According to the manufacturer labeling, no contraindications are documented with fospropofol use. Applicable contraindications to fospropofol include hypersensitivity to propofol and contraindication to general anesthesia or sedation. [3]

 Status in Specific Populations



Animal studies using fospropofol have not revealed impaired fertility or harm to the fetus. However, it should be used in pregnancy, only if clearly indicated.

Pediatric use

It is not recommended for use in patients younger than 18 years of age.

Geriatric use

The modified dosing regimen is recommended in patients greater than 65 years of age. However, the incidence of hypoxemia is more in patients with age more than 75 years as compared to the age group between 65 and 74 years of age.

Patients with renal impairment

Dosage adjustments are not required in patients with mild-to-moderate renal insufficiency (creatinine clearance, CrCl ≥ 30 ml/min). Limited data are available for patients with a CrCl < 30 ml/min.

Patients with hepatic impairment

Caution is advised with the use of fospropofol in patients with hepatic impairment.

Abuse potential

There is currently no abuse data for fospropofol, but it can lead to physical and psychological dependence. [3]


MAC provides a valuable bridge between moderate sedation (may be inadequate for a given procedure) and general anesthesia (may be unnecessary). [7] Moreover, the expansion of outpatient procedures has raised interest in MAC sedation and appropriate MAC sedation agents. This may be due to the fact that the already existing agents are having few drawbacks which need to be taken care of. Fospropofol, a prodrug of propofol, has been introduced to the market as a potential MAC sedation agent. [2] The patient can be both medically managed and safely sedated to allow for successful completion of the procedure under the direction of the anesthesiologist. [7]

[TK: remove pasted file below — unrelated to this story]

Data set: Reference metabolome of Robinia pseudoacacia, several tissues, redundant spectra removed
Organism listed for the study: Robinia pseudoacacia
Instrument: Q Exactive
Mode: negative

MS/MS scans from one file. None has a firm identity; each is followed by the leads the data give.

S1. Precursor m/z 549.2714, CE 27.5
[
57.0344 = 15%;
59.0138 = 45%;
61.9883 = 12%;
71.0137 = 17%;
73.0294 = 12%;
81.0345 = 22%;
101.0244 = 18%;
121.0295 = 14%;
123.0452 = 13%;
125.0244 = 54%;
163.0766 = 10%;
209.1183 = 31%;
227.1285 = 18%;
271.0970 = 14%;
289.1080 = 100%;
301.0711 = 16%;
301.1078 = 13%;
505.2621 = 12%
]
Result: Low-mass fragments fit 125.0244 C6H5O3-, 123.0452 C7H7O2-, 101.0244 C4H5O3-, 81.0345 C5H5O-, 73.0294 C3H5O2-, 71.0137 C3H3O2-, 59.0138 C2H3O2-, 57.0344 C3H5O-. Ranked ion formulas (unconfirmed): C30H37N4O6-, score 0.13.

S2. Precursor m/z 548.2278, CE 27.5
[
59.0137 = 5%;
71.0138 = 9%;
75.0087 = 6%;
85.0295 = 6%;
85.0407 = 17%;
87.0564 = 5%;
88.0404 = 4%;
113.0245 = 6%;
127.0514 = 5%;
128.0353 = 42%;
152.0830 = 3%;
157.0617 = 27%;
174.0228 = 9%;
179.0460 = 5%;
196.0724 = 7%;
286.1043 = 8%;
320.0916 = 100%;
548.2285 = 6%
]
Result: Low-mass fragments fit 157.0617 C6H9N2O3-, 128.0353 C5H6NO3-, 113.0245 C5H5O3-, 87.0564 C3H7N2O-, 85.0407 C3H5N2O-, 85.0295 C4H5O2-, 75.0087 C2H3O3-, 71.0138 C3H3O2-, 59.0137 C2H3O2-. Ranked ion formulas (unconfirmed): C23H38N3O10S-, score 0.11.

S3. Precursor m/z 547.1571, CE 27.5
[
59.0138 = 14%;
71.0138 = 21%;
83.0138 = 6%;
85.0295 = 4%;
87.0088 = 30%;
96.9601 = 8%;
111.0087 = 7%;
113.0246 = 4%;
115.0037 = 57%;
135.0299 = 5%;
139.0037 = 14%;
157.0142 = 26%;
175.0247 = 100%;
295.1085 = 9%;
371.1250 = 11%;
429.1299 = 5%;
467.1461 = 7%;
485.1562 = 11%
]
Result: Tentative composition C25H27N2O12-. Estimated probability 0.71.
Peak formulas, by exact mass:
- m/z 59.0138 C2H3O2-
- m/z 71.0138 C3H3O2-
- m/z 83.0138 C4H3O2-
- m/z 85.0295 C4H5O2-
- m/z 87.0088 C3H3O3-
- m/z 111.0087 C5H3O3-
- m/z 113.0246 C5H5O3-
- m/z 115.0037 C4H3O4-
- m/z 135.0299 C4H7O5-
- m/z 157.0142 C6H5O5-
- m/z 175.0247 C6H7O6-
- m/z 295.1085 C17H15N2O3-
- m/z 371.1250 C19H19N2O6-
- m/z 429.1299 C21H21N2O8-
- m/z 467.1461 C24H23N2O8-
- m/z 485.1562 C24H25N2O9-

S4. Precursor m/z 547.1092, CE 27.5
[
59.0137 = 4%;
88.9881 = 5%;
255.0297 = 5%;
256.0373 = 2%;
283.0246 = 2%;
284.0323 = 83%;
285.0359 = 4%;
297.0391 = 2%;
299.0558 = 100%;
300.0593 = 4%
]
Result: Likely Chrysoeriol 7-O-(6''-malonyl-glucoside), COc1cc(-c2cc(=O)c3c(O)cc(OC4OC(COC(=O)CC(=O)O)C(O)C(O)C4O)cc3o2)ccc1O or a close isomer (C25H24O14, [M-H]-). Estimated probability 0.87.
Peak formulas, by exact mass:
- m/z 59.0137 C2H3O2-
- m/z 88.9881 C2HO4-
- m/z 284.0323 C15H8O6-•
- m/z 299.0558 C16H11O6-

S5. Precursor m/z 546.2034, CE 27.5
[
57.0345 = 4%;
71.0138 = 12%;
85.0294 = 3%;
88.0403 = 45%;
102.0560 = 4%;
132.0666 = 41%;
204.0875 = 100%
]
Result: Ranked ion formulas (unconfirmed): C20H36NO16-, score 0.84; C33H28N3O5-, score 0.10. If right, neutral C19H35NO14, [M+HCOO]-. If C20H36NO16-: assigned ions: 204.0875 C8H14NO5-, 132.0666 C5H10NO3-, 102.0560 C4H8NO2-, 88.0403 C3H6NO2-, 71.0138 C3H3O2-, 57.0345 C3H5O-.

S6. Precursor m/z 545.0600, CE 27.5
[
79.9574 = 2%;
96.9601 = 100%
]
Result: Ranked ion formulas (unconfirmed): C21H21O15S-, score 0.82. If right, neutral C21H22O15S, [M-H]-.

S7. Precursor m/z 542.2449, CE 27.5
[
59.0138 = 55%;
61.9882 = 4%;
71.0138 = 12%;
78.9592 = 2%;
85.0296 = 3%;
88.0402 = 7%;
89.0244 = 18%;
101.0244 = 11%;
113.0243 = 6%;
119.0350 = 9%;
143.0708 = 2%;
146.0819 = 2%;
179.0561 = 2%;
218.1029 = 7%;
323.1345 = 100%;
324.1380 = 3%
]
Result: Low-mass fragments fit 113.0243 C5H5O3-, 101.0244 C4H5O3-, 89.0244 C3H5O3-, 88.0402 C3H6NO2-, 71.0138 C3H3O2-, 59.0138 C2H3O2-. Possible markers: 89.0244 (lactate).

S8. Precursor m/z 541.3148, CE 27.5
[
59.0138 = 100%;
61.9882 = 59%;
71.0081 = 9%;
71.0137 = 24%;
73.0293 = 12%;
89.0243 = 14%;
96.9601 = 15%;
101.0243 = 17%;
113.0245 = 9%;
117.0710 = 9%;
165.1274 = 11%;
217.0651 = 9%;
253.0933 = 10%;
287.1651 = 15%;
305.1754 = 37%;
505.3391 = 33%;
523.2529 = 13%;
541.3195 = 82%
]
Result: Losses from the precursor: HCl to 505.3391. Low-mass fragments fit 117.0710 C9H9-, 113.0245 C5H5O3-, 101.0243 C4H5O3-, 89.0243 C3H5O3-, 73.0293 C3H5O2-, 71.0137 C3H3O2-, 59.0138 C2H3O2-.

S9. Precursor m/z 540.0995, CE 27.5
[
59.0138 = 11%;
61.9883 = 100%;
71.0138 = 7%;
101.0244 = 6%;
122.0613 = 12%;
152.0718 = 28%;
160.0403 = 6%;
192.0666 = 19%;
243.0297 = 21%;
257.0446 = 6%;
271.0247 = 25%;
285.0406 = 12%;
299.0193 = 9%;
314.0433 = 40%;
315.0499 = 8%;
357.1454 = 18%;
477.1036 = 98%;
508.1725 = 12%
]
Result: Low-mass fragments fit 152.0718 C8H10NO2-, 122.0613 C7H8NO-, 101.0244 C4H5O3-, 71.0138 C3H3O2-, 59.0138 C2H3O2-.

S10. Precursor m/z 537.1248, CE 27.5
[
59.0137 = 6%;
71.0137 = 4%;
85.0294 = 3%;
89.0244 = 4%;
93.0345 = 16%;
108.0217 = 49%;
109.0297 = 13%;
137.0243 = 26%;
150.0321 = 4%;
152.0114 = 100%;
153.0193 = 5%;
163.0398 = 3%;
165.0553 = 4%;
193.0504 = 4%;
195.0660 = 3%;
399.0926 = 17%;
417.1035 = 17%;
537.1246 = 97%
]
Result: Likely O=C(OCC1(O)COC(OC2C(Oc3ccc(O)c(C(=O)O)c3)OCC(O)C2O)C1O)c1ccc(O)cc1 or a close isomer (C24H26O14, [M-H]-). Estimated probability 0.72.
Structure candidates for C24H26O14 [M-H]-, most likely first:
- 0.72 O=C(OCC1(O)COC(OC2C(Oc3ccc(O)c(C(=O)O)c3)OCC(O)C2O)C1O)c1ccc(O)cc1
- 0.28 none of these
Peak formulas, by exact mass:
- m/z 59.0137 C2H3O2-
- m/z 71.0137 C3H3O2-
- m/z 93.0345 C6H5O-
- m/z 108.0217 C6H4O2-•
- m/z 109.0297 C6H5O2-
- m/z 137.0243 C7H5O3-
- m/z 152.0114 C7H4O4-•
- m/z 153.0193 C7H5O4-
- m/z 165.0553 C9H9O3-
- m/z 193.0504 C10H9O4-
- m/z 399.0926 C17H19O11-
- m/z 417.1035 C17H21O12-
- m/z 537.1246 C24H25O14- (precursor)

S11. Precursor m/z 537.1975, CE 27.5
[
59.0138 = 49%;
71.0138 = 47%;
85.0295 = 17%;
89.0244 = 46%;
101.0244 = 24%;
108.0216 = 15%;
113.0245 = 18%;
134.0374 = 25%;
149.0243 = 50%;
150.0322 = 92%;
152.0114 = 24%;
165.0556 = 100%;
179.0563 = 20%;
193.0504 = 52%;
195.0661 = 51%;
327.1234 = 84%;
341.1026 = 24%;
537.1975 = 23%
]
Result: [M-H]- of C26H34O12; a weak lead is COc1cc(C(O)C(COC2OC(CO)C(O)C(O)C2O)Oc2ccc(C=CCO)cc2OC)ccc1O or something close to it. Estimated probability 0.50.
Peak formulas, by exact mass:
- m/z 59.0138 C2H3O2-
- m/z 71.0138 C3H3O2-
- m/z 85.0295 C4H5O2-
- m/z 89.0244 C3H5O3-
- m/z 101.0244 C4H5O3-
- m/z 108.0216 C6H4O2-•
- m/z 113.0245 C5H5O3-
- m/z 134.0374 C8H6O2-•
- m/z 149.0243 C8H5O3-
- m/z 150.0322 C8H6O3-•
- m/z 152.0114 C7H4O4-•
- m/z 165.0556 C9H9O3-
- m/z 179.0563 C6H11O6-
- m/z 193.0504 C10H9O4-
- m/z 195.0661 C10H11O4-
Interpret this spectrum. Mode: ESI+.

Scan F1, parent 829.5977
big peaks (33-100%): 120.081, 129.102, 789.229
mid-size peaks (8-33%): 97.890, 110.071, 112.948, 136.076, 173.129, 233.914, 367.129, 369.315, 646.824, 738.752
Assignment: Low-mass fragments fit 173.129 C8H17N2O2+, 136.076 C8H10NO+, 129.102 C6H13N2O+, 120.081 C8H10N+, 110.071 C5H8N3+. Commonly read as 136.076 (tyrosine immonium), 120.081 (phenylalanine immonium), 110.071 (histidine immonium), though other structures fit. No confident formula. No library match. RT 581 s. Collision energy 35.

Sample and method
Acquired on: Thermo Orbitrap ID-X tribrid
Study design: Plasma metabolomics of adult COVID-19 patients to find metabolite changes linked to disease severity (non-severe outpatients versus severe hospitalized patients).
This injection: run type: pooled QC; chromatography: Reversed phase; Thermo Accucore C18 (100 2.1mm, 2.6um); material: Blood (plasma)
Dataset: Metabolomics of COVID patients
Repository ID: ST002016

However, the recent retraction of six studies of the pharmacokinetic and pharmacodynamic properties of fospropofol due to possible errors in propofol assays has clouded discussion about the PK/PD of fospropofol. In addition, the published safety and efficacy studies of colonoscopies and bronchoscopies have clinical values, but are limited in that they report on the use of fospropofol in relatively short procedures, rather than longer procedures where repeated dosing might be required. [2]

The commonly occurring adverse effects of fospropofol, i.e. genital and perianal itching have not interfered with the widespread clinical use of other phosphorylated prodrugs (e.g. fosphenytoin) which share the same adverse effect profile. [23] Fospropofol injections are associated with less pain than propofol injections and are well tolerated. Fospropofol appears to be a promising new agent for MAC sedation, but further studies are necessary to better assess its PK/PD properties and its suitable role in the outpatient background.


1White PF, Trevor AJ. General anesthetics. In: Katzung BG, Masters SB, Trevor AJ, editors. Basic and Clinical Pharmacology. 11 th ed. New Delhi: Tata McGraw-Hill Education Private Limited; 2009. p. 423-38.
2Pergolizzi JV, Gan TJ, Plavin S, Labhsetwar S, Taylor R. Perspectives on the role of fospropofol in the monitored anesthesia care setting. Anesthesiol Res Pract 2011;2011:458920.
3Lusedra official FDA information, side effects and uses. Available from: [Last accessed on 2012 Feb 02].
4Mueller SW, Moore GD, MacLaren R. Fospropofol Disodium for Procedural Sedation: Emerging Evidence of its Value? Clinical Medicine Insights: Therapeutics 2010;2:513-22.